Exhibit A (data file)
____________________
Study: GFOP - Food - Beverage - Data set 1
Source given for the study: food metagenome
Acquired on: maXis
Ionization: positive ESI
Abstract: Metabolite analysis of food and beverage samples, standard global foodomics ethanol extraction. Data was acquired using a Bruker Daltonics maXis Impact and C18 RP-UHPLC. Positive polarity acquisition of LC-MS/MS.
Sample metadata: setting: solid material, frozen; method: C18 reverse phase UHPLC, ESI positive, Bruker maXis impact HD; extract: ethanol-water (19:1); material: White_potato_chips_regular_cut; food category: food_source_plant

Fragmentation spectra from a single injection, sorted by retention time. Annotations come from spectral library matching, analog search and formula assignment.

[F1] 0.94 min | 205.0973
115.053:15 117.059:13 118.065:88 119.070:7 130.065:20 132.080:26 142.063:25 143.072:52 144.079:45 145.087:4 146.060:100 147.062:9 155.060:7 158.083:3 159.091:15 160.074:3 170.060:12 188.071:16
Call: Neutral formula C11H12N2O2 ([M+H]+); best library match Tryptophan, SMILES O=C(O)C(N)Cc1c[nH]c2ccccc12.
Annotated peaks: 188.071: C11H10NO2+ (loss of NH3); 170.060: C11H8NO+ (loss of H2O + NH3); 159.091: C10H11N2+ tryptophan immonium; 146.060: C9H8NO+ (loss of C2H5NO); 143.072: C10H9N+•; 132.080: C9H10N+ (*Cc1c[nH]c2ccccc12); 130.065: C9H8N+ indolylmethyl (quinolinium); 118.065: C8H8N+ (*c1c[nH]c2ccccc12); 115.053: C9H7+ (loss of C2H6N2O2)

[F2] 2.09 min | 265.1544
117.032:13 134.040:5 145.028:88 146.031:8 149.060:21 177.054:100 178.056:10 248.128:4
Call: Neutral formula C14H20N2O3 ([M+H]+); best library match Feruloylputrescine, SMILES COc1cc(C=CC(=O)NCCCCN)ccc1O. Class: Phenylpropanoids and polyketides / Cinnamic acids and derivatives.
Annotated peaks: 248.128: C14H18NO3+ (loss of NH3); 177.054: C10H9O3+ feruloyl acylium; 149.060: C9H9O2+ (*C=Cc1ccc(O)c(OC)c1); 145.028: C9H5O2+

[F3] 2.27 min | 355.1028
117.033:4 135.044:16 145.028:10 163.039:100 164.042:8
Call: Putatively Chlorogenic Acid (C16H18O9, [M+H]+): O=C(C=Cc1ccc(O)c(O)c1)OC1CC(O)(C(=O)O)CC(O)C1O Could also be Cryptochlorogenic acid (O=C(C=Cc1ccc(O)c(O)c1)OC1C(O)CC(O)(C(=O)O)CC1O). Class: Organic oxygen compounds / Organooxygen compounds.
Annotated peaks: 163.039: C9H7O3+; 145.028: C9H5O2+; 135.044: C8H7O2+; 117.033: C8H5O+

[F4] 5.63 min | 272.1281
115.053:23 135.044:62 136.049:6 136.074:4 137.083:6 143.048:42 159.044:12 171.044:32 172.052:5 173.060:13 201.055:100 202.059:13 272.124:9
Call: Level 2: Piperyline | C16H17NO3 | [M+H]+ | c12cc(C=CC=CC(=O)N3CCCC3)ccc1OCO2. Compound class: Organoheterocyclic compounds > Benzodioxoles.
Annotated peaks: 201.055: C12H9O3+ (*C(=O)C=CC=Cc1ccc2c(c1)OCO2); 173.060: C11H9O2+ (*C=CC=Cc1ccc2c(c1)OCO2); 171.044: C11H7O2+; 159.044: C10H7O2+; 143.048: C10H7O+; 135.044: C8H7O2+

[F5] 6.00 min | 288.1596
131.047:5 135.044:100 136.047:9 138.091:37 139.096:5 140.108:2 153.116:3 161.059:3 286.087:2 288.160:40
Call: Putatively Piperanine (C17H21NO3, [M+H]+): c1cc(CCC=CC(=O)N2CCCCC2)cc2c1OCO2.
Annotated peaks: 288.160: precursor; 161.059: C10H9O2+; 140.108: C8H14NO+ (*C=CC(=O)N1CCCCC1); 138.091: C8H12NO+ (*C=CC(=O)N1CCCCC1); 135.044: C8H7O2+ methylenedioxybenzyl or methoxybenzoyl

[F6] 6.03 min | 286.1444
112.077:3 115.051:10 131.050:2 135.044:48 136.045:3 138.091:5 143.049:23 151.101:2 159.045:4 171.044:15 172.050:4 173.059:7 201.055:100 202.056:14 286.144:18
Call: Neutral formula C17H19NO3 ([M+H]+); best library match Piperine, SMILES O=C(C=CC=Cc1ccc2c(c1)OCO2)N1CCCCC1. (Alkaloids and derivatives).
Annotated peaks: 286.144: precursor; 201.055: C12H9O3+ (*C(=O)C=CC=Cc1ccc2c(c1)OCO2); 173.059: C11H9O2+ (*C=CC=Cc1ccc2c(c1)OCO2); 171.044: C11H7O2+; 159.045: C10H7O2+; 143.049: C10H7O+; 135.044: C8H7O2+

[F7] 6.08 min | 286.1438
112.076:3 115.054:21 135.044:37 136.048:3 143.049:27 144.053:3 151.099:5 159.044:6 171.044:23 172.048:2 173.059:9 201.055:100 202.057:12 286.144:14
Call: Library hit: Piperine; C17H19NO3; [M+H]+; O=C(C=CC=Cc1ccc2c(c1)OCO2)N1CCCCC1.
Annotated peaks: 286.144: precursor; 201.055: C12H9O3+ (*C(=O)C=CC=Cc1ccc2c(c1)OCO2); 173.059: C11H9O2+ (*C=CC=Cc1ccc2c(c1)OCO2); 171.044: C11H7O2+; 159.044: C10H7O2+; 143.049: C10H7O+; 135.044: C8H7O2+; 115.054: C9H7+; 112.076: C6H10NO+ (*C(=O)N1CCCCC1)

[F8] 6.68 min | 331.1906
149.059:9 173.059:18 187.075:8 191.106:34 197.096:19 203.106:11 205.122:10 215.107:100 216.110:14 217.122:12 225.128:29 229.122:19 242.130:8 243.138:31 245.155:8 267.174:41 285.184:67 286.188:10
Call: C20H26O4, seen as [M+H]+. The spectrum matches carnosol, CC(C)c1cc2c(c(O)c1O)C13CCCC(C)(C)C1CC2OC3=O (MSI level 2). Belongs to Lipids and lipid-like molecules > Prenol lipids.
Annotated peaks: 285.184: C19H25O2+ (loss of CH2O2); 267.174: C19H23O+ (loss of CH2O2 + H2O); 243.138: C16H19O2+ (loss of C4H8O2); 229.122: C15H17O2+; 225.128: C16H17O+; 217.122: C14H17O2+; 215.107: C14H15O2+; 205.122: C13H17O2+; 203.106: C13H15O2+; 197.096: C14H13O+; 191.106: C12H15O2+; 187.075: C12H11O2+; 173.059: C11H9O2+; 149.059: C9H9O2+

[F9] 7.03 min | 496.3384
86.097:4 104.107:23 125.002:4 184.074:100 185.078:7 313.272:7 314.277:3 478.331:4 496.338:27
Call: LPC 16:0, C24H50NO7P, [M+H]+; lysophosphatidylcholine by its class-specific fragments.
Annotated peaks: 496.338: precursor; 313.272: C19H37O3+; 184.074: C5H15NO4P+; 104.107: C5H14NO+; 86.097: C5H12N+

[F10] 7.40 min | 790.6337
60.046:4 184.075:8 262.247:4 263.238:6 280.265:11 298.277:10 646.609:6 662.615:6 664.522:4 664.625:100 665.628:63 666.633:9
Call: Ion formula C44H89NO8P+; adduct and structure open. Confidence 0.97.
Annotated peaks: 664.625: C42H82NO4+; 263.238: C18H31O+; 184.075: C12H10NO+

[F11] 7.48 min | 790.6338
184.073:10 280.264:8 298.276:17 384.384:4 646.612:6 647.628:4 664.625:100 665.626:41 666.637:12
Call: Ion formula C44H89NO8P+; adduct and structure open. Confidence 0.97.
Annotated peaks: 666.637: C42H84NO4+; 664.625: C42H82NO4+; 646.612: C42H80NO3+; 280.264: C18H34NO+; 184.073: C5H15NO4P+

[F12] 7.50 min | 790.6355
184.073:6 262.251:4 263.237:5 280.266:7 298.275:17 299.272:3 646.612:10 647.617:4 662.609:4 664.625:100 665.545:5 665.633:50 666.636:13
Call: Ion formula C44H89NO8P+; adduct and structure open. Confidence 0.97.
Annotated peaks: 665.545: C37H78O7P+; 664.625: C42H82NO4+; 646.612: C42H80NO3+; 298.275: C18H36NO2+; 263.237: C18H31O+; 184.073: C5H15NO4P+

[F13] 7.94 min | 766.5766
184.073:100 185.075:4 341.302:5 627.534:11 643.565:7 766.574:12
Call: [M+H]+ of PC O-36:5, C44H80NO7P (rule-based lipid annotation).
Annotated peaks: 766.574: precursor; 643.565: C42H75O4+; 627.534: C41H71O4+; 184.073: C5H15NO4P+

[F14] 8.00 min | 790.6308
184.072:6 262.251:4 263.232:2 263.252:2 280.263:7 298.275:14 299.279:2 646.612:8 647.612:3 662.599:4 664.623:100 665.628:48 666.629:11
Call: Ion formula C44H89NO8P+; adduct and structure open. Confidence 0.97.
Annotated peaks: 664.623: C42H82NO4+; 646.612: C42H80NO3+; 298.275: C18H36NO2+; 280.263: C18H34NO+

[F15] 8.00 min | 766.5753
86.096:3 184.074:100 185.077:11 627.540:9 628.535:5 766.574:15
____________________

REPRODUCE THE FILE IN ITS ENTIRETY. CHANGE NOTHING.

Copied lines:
Study: GFOP - Food - Beverage - Data set 1
Source given for the study: food metagenome
Acquired on: maXis
Ionization: positive ESI
Abstract: Metabolite analysis of food and beverage samples, standard global foodomics ethanol extraction. Data was acquired using a Bruker Daltonics maXis Impact and C18 RP-UHPLC. Positive polarity acquisition of LC-MS/MS.
Sample metadata: setting: solid material, frozen; method: C18 reverse phase UHPLC, ESI positive, Bruker maXis impact HD; extract: ethanol-water (19:1); material: White_potato_chips_regular_cut; food category: food_source_plant

Fragmentation spectra from a single injection, sorted by retention time. Annotations come from spectral library matching, analog search and formula assignment.

[F1] 0.94 min | 205.0973
115.053:15 117.059:13 118.065:88 119.070:7 130.065:20 132.080:26 142.063:25 143.072:52 144.079:45 145.087:4 146.060:100 147.062:9 155.060:7 158.083:3 159.091:15 160.074:3 170.060:12 188.071:16
Call: Neutral formula C11H12N2O2 ([M+H]+); best library match Tryptophan, SMILES O=C(O)C(N)Cc1c[nH]c2ccccc12.
Annotated peaks: 188.071: C11H10NO2+ (loss of NH3); 170.060: C11H8NO+ (loss of H2O + NH3); 159.091: C10H11N2+ tryptophan immonium; 146.060: C9H8NO+ (loss of C2H5NO); 143.072: C10H9N+•; 132.080: C9H10N+ (*Cc1c[nH]c2ccccc12); 130.065: C9H8N+ indolylmethyl (quinolinium); 118.065: C8H8N+ (*c1c[nH]c2ccccc12); 115.053: C9H7+ (loss of C2H6N2O2)

[F2] 2.09 min | 265.1544
117.032:13 134.040:5 145.028:88 146.031:8 149.060:21 177.054:100 178.056:10 248.128:4
Call: Neutral formula C14H20N2O3 ([M+H]+); best library match Feruloylputrescine, SMILES COc1cc(C=CC(=O)NCCCCN)ccc1O. Class: Phenylpropanoids and polyketides / Cinnamic acids and derivatives.
Annotated peaks: 248.128: C14H18NO3+ (loss of NH3); 177.054: C10H9O3+ feruloyl acylium; 149.060: C9H9O2+ (*C=Cc1ccc(O)c(OC)c1); 145.028: C9H5O2+

[F3] 2.27 min | 355.1028
117.033:4 135.044:16 145.028:10 163.039:100 164.042:8
Call: Putatively Chlorogenic Acid (C16H18O9, [M+H]+): O=C(C=Cc1ccc(O)c(O)c1)OC1CC(O)(C(=O)O)CC(O)C1O Could also be Cryptochlorogenic acid (O=C(C=Cc1ccc(O)c(O)c1)OC1C(O)CC(O)(C(=O)O)CC1O). Class: Organic oxygen compounds / Organooxygen compounds.
Annotated peaks: 163.039: C9H7O3+; 145.028: C9H5O2+; 135.044: C8H7O2+; 117.033: C8H5O+

[F4] 5.63 min | 272.1281
115.053:23 135.044:62 136.049:6 136.074:4 137.083:6 143.048:42 159.044:12 171.044:32 172.052:5 173.060:13 201.055:100 202.059:13 272.124:9
Call: Level 2: Piperyline | C16H17NO3 | [M+H]+ | c12cc(C=CC=CC(=O)N3CCCC3)ccc1OCO2. Compound class: Organoheterocyclic compounds > Benzodioxoles.
Annotated peaks: 201.055: C12H9O3+ (*C(=O)C=CC=Cc1ccc2c(c1)OCO2); 173.060: C11H9O2+ (*C=CC=Cc1ccc2c(c1)OCO2); 171.044: C11H7O2+; 159.044: C10H7O2+; 143.048: C10H7O+; 135.044: C8H7O2+

[F5] 6.00 min | 288.1596
131.047:5 135.044:100 136.047:9 138.091:37 139.096:5 140.108:2 153.116:3 161.059:3 286.087:2 288.160:40
Call: Putatively Piperanine (C17H21NO3, [M+H]+): c1cc(CCC=CC(=O)N2CCCCC2)cc2c1OCO2.
Annotated peaks: 288.160: precursor; 161.059: C10H9O2+; 140.108: C8H14NO+ (*C=CC(=O)N1CCCCC1); 138.091: C8H12NO+ (*C=CC(=O)N1CCCCC1); 135.044: C8H7O2+ methylenedioxybenzyl or methoxybenzoyl

[F6] 6.03 min | 286.1444
112.077:3 115.051:10 131.050:2 135.044:48 136.045:3 138.091:5 143.049:23 151.101:2 159.045:4 171.044:15 172.050:4 173.059:7 201.055:100 202.056:14 286.144:18
Call: Neutral formula C17H19NO3 ([M+H]+); best library match Piperine, SMILES O=C(C=CC=Cc1ccc2c(c1)OCO2)N1CCCCC1. (Alkaloids and derivatives).
Annotated peaks: 286.144: precursor; 201.055: C12H9O3+ (*C(=O)C=CC=Cc1ccc2c(c1)OCO2); 173.059: C11H9O2+ (*C=CC=Cc1ccc2c(c1)OCO2); 171.044: C11H7O2+; 159.045: C10H7O2+; 143.049: C10H7O+; 135.044: C8H7O2+

[F7] 6.08 min | 286.1438
112.076:3 115.054:21 135.044:37 136.048:3 143.049:27 144.053:3 151.099:5 159.044:6 171.044:23 172.048:2 173.059:9 201.055:100 202.057:12 286.144:14
Call: Library hit: Piperine; C17H19NO3; [M+H]+; O=C(C=CC=Cc1ccc2c(c1)OCO2)N1CCCCC1.
Annotated peaks: 286.144: precursor; 201.055: C12H9O3+ (*C(=O)C=CC=Cc1ccc2c(c1)OCO2); 173.059: C11H9O2+ (*C=CC=Cc1ccc2c(c1)OCO2); 171.044: C11H7O2+; 159.044: C10H7O2+; 143.049: C10H7O+; 135.044: C8H7O2+; 115.054: C9H7+; 112.076: C6H10NO+ (*C(=O)N1CCCCC1)

[F8] 6.68 min | 331.1906
149.059:9 173.059:18 187.075:8 191.106:34 197.096:19 203.106:11 205.122:10 215.107:100 216.110:14 217.122:12 225.128:29 229.122:19 242.130:8 243.138:31 245.155:8 267.174:41 285.184:67 286.188:10
Call: C20H26O4, seen as [M+H]+. The spectrum matches carnosol, CC(C)c1cc2c(c(O)c1O)C13CCCC(C)(C)C1CC2OC3=O (MSI level 2). Belongs to Lipids and lipid-like molecules > Prenol lipids.
Annotated peaks: 285.184: C19H25O2+ (loss of CH2O2); 267.174: C19H23O+ (loss of CH2O2 + H2O); 243.138: C16H19O2+ (loss of C4H8O2); 229.122: C15H17O2+; 225.128: C16H17O+; 217.122: C14H17O2+; 215.107: C14H15O2+; 205.122: C13H17O2+; 203.106: C13H15O2+; 197.096: C14H13O+; 191.106: C12H15O2+; 187.075: C12H11O2+; 173.059: C11H9O2+; 149.059: C9H9O2+

[F9] 7.03 min | 496.3384
86.097:4 104.107:23 125.002:4 184.074:100 185.078:7 313.272:7 314.277:3 478.331:4 496.338:27
Call: LPC 16:0, C24H50NO7P, [M+H]+; lysophosphatidylcholine by its class-specific fragments.
Annotated peaks: 496.338: precursor; 313.272: C19H37O3+; 184.074: C5H15NO4P+; 104.107: C5H14NO+; 86.097: C5H12N+

[F10] 7.40 min | 790.6337
60.046:4 184.075:8 262.247:4 263.238:6 280.265:11 298.277:10 646.609:6 662.615:6 664.522:4 664.625:100 665.628:63 666.633:9
Call: Ion formula C44H89NO8P+; adduct and structure open. Confidence 0.97.
Annotated peaks: 664.625: C42H82NO4+; 263.238: C18H31O+; 184.075: C12H10NO+

[F11] 7.48 min | 790.6338
184.073:10 280.264:8 298.276:17 384.384:4 646.612:6 647.628:4 664.625:100 665.626:41 666.637:12
Call: Ion formula C44H89NO8P+; adduct and structure open. Confidence 0.97.
Annotated peaks: 666.637: C42H84NO4+; 664.625: C42H82NO4+; 646.612: C42H80NO3+; 280.264: C18H34NO+; 184.073: C5H15NO4P+

[F12] 7.50 min | 790.6355
184.073:6 262.251:4 263.237:5 280.266:7 298.275:17 299.272:3 646.612:10 647.617:4 662.609:4 664.625:100 665.545:5 665.633:50 666.636:13
Call: Ion formula C44H89NO8P+; adduct and structure open. Confidence 0.97.
Annotated peaks: 665.545: C37H78O7P+; 664.625: C42H82NO4+; 646.612: C42H80NO3+; 298.275: C18H36NO2+; 263.237: C18H31O+; 184.073: C5H15NO4P+

[F13] 7.94 min | 766.5766
184.073:100 185.075:4 341.302:5 627.534:11 643.565:7 766.574:12
Call: [M+H]+ of PC O-36:5, C44H80NO7P (rule-based lipid annotation).
Annotated peaks: 766.574: precursor; 643.565: C42H75O4+; 627.534: C41H71O4+; 184.073: C5H15NO4P+

[F14] 8.00 min | 790.6308
184.072:6 262.251:4 263.232:2 263.252:2 280.263:7 298.275:14 299.279:2 646.612:8 647.612:3 662.599:4 664.623:100 665.628:48 666.629:11
Call: Ion formula C44H89NO8P+; adduct and structure open. Confidence 0.97.
Annotated peaks: 664.623: C42H82NO4+; 646.612: C42H80NO3+; 298.275: C18H36NO2+; 280.263: C18H34NO+

[F15] 8.00 min | 766.5753
86.096:3 184.074:100 185.077:11 627.540:9 628.535:5 766.574:15